The situation in North America
Across the Atlantic, at the University Hospital of Montreal, the trend has been the same since March 2020: compared to 2019, the workload in the radiotherapy department has decreased by 12%, a reduction in the number of sessions of 11% on average (the cancers most marked by the reduction in sessions are prostate, breast, gastrointestinal cancers and palliative cases).7. Patients are categorized according to the grade of their disease and the clinical benefit of radiotherapy, in line with ASTRO recommendations.

In the USA, the consequences are the same: a sharp increase in telemedicine consultations, postponements of treatment for low- and intermediate-risk prostate cancers, early-stage breast cancer, palliative treatments and benign diseases8.
At the same time, 70% of radiotherapy centers have seen their staff reduced either because of suspected covid19 (covid19 positive or case-contacts) or to reinforce services directly affected by covid198.
In conclusion
Despite the global covid19 pandemic, healthcare professionals were quick to find solutions to keep cancer patients on treatment. The democratization of hypofractionation and the prioritization, triage and creation of “covid-free” zones in hospitals enabled a large proportion of European and American hospitals to maintain effective clinical activity during this unprecedented health crisis. Although our focus here is primarily on developed countries, the IAEA held a roundtable discussion on February 4, 2021 to examine the impact of the pandemic on cancer management worldwide.
According to a recent IAEA study, diagnostic procedures have been cut by an average of more than half in the 72 countries concerned9. Underlining once again the wide gap in access to diagnosis and treatment between developed and developing countries.

Of course, the full impact of delayed diagnosis, postponements and changes in treatment on the management and evolution of the disease will only become apparent several years from now. Further studies are needed to assess the medium- and long-term impact of the covid19 epidemic on cancer treatment.

1. Guckenberger M, Belka C, Bezjak A, et al. Practice recommendations for lung cancer radiotherapy during the COVID-19 pandemic: An ESTRO-ASTRO consensus statement. Radiotherapy and Oncology. 2020;146:223-229. doi:10.1016/j.radonc.2020.04.001

2. Thomson DJ, Palma D, Guckenberger M, et al. Practice Recommendations for Risk-Adapted Head and Neck Cancer Radiation Therapy During the COVID-19 Pandemic: An ASTRO-ESTRO Consensus Statement. International Journal of Radiation Oncology Biology Physics. 2020;107(4):618-627. doi:10.1016/j.ijrobp.2020.04.016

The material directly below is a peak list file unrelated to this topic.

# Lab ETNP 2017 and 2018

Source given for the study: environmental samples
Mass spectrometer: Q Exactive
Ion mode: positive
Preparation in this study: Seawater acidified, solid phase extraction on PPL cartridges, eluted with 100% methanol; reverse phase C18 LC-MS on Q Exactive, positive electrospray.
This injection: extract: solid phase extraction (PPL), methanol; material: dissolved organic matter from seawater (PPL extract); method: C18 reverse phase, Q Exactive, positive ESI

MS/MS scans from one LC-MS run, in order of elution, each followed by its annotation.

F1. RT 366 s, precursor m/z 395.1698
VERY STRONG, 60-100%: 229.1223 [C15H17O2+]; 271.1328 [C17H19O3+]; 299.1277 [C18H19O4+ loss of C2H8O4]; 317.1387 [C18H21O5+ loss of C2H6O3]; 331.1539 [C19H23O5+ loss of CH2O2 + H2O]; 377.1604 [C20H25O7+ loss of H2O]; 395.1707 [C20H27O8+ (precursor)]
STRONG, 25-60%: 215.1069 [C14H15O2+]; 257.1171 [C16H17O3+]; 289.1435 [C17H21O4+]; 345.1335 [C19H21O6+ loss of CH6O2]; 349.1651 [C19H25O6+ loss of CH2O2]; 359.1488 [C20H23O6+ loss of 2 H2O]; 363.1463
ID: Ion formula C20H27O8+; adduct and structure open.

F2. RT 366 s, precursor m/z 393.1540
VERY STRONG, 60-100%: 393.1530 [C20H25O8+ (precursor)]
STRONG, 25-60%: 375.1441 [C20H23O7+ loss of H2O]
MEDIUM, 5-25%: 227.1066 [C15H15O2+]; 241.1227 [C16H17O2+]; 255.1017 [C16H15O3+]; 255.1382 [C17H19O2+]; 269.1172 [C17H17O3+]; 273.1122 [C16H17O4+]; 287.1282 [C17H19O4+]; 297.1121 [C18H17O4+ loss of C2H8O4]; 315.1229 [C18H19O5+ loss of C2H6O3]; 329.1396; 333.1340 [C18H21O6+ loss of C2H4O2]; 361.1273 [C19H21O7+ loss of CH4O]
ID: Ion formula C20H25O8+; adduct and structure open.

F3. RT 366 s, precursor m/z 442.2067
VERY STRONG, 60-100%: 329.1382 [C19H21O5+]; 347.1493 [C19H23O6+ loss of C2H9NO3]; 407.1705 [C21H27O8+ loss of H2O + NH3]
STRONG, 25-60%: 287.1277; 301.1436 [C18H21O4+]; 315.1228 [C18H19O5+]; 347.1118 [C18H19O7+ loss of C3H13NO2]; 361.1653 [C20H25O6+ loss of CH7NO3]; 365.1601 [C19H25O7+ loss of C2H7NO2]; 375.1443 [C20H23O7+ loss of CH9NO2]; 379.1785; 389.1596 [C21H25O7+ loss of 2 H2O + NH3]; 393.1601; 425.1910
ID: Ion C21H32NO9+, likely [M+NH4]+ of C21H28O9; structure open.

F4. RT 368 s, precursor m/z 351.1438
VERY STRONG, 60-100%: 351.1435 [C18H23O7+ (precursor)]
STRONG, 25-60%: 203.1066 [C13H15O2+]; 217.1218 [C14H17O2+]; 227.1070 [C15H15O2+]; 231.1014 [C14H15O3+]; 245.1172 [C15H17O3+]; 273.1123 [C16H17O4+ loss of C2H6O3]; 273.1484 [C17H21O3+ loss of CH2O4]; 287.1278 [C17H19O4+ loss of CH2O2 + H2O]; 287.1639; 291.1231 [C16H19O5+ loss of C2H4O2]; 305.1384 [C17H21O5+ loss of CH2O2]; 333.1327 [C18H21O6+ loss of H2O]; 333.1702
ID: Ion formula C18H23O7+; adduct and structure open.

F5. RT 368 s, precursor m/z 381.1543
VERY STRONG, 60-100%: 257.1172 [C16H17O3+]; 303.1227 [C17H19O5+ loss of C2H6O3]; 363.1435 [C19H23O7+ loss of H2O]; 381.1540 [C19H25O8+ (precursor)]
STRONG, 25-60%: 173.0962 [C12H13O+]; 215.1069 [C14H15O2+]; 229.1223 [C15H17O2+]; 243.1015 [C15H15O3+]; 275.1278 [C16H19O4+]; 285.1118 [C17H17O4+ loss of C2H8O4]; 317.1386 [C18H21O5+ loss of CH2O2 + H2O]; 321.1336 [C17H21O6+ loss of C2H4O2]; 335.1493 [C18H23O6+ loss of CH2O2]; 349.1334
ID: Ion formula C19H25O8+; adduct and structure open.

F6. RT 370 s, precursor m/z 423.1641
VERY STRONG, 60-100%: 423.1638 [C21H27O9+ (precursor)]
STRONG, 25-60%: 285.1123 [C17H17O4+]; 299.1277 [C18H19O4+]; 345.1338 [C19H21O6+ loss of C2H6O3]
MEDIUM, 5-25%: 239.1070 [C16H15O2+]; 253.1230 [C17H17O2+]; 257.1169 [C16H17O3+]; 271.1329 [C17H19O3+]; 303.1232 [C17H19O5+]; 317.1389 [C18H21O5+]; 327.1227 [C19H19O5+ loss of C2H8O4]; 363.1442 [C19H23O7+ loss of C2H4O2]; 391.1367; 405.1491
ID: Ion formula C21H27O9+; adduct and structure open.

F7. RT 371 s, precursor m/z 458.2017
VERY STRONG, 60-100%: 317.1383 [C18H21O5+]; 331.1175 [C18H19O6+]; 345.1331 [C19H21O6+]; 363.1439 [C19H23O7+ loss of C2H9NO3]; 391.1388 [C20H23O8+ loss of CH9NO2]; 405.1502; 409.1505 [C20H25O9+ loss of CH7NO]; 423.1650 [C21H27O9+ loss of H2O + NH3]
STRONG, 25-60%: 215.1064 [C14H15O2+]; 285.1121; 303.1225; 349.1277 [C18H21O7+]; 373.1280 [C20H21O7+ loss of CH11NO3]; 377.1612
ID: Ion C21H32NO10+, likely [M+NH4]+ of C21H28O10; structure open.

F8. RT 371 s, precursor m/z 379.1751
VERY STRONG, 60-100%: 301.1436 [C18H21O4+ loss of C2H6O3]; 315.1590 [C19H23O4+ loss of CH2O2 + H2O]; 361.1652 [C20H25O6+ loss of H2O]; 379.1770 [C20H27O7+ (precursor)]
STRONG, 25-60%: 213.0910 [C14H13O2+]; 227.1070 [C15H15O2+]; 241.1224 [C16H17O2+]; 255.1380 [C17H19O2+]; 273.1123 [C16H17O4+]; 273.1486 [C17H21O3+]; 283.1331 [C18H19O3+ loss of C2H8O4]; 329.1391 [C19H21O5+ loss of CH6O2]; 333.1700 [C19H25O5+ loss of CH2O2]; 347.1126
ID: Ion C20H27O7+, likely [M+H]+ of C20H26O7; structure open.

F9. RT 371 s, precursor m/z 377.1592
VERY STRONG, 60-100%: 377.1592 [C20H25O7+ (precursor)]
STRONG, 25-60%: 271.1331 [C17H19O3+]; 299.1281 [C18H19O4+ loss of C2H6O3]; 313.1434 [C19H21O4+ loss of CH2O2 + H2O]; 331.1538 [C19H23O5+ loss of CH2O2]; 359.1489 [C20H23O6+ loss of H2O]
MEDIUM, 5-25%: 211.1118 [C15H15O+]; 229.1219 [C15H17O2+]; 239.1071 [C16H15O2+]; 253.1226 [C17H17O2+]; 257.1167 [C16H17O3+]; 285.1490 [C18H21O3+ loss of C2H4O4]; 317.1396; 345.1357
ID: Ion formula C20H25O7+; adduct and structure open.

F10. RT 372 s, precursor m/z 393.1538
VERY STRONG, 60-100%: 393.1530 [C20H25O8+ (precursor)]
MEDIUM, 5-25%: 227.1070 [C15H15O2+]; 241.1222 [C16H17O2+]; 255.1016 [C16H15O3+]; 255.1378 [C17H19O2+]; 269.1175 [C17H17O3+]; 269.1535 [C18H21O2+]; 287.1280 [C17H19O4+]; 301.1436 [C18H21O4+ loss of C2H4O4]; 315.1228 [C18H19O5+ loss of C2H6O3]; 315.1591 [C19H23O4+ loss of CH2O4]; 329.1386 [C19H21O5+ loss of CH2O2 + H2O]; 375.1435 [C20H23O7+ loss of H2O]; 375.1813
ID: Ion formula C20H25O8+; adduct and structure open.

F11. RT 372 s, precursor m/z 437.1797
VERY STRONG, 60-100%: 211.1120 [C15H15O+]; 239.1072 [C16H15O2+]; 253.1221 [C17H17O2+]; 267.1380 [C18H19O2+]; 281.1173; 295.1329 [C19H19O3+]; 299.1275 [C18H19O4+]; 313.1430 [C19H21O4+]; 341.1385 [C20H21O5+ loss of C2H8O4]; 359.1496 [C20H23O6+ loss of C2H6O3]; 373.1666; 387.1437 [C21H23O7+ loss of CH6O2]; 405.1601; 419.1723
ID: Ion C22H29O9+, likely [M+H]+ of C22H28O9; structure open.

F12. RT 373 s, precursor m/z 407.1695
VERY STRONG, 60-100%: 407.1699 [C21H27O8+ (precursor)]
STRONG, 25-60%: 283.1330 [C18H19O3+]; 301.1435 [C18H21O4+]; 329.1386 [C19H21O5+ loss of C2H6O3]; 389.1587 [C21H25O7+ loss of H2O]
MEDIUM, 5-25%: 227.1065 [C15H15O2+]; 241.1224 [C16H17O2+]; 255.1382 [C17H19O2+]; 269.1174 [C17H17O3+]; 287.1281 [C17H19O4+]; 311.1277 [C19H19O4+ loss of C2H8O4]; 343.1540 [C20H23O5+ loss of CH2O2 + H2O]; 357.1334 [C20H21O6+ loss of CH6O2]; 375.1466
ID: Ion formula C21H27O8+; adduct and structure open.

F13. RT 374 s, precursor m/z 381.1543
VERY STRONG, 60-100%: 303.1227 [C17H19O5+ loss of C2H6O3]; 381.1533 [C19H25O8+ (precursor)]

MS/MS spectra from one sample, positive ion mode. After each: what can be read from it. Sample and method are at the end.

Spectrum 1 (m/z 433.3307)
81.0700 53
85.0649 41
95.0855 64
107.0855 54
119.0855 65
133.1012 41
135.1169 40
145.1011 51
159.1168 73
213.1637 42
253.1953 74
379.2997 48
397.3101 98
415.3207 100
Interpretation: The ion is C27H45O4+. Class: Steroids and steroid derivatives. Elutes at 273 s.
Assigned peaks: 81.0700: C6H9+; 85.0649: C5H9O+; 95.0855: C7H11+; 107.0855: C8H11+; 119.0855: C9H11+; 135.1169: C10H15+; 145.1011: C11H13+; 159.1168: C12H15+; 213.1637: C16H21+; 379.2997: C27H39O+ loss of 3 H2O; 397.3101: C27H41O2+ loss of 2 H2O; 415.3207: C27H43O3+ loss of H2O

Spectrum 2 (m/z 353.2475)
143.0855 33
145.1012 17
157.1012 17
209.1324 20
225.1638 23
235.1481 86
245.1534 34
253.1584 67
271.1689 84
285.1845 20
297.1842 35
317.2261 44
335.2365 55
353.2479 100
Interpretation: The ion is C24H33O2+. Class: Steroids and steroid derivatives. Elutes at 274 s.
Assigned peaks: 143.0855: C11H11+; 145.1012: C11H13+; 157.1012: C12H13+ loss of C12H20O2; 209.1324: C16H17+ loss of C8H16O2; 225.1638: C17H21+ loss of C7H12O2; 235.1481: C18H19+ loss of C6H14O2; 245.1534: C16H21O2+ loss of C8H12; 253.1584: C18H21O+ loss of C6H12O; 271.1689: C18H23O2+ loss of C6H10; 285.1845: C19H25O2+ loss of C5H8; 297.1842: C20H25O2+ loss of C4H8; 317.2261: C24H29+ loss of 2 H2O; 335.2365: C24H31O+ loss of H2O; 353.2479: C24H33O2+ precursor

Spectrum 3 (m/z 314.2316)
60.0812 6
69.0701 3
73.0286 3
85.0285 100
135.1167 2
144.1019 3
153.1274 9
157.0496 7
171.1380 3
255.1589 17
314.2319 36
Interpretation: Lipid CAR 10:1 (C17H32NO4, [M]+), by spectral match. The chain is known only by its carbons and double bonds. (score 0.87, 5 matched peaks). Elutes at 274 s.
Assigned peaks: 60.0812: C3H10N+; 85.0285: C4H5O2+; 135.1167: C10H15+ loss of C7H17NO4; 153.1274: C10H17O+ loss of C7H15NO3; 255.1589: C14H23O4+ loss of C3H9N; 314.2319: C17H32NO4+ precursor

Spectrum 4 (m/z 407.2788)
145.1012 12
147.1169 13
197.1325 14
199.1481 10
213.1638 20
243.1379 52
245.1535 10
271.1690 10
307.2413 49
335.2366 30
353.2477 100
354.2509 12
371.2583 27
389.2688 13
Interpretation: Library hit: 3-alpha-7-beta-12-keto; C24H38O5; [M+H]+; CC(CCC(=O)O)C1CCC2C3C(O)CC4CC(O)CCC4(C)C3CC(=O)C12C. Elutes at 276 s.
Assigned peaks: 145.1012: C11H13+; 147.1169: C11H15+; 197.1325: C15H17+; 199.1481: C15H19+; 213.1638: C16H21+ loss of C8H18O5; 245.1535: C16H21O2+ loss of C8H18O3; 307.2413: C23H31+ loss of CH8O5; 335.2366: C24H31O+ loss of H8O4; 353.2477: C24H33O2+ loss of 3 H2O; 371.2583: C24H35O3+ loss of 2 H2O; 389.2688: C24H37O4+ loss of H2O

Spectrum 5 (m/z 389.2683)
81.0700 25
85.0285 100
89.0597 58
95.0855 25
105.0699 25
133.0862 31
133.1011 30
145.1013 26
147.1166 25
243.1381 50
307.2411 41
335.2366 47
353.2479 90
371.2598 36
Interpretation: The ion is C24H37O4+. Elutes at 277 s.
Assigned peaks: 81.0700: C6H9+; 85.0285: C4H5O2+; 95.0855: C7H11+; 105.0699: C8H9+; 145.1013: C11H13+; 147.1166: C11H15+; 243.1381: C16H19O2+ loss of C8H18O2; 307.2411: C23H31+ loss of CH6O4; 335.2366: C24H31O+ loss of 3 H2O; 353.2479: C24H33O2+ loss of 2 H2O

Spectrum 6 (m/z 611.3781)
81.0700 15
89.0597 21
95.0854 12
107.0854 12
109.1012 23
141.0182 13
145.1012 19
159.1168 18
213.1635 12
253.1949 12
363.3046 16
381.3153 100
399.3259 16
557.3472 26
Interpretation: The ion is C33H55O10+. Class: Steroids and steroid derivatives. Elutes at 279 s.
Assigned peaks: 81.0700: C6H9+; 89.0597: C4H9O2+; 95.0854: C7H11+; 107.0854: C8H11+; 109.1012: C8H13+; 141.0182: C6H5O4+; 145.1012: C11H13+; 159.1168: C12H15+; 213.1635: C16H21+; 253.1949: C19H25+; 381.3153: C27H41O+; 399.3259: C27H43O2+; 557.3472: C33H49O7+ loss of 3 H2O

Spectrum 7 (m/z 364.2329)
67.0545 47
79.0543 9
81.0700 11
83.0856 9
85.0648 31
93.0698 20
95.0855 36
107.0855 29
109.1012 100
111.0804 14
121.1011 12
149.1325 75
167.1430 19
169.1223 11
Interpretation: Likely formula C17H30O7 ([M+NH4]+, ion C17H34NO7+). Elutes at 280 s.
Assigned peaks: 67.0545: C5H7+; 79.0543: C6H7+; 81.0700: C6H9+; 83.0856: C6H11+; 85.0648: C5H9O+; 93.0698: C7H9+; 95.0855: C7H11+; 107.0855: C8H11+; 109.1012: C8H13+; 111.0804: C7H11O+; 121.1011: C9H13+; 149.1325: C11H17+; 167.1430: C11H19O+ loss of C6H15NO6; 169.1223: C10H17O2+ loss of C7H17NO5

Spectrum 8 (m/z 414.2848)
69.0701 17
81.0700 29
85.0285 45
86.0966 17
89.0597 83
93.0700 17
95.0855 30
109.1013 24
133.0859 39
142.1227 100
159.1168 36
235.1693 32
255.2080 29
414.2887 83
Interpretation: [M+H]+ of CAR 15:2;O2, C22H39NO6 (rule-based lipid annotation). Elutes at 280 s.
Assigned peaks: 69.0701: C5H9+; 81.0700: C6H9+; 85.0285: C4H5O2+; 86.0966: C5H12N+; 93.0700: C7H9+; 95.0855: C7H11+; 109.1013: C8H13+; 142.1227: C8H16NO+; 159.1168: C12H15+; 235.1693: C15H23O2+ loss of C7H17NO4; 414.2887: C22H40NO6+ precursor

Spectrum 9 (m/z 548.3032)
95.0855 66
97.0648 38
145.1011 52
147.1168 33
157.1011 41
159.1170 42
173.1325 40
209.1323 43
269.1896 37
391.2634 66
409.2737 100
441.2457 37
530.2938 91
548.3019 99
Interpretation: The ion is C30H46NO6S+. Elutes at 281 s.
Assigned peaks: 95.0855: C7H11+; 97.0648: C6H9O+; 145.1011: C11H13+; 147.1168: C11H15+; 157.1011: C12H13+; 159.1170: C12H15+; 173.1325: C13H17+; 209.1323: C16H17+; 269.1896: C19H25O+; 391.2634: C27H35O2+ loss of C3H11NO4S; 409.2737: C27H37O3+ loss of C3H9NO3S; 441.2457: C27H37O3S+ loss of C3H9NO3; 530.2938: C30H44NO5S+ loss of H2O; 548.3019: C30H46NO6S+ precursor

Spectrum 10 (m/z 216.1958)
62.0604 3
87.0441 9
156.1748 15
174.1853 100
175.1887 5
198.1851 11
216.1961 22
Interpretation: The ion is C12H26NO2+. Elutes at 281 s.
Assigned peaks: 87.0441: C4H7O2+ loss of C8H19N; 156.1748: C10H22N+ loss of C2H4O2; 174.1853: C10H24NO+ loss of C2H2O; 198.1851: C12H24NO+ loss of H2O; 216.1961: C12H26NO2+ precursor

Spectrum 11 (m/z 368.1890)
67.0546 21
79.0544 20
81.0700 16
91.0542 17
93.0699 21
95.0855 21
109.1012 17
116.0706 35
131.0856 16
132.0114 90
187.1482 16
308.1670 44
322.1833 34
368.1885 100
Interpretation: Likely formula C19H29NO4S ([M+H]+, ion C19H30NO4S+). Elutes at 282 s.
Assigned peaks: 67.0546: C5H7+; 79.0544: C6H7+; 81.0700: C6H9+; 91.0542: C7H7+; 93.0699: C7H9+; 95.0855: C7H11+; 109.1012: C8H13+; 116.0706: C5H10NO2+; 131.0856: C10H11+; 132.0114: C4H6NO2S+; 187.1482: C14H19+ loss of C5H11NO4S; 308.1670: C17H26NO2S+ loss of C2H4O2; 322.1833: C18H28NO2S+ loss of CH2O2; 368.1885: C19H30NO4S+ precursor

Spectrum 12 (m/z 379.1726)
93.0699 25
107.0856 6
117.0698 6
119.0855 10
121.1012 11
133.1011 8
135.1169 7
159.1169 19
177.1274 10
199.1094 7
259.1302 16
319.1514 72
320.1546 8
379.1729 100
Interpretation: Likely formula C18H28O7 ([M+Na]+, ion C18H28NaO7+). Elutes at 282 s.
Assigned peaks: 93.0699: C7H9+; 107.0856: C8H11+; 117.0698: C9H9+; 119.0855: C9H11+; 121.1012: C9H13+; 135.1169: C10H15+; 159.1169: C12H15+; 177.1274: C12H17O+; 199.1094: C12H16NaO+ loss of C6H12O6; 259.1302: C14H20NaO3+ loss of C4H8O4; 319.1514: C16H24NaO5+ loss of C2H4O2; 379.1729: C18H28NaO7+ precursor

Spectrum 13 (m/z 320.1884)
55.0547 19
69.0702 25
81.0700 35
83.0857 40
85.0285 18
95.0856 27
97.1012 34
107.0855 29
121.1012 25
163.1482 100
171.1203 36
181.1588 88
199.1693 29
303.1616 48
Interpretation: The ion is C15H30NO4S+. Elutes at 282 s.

3. Gasparri ML, Gentilini OD, Lueftner D, Kuehn T, Kaidar-Person O, Poortmans P. Changes in breast cancer management during the Corona Virus Disease 19 pandemic: An international survey of the European Breast Cancer Research Association of Surgical Trialists (EUBREAST). Breast. 2020;52:110-115. doi:10.1016/j.breast.2020.05.006

4. Beer KT, Betz M, Breuneval T, et al. A national survey on radiation oncology patterns of practice inSwitzerland during the COVID-19 pandemic: Present changes and futureperspectives. 2020;(January).

5. Spencer K, Jones CM, Girdler R, et al. The impact of the COVID-19 pandemic on radiotherapy services in England, UK: a population-based study. The Lancet Oncology. 2021;22(3):309-320. doi:10.1016/s1470-2045(20)30743-9

6. Slotman BJ, Lievens Y, Poortmans P, et al. Effect of COVID-19 pandemic on practice in European radiation oncology centers. Radiotherapy and Oncology. 2020;150:40-42. doi:10.1016/j.radonc.2020.06.007

7. Roberge D, Delouya G, Bohigas A, Michalowski S. Catching the wave: Quantifying the impact of COVID on radiotherapy delivery. Current Oncology. 2021;28(1):152-158. doi:10.3390/curroncol28010018

8. Wakefield D v., Sanders T, Wilson E, et al. Initial Impact and Operational Responses to the COVID-19 Pandemic by American Radiation Oncology Practices. International Journal of Radiation Oncology Biology Physics. 2020;108(2):356-361. doi:10.1016/j.ijrobp.2020.06.060

9. Michael Amdi Madsen I. World Cancer Day: The impact of COVID-19 on cancer control. Accessed May 20, 2021. https://www.iaea.org/fr/newscenter/news/journee-mondiale-du-cancer-lincidence-de-la-covid-19-sur-la-lutte-contre-le-cancer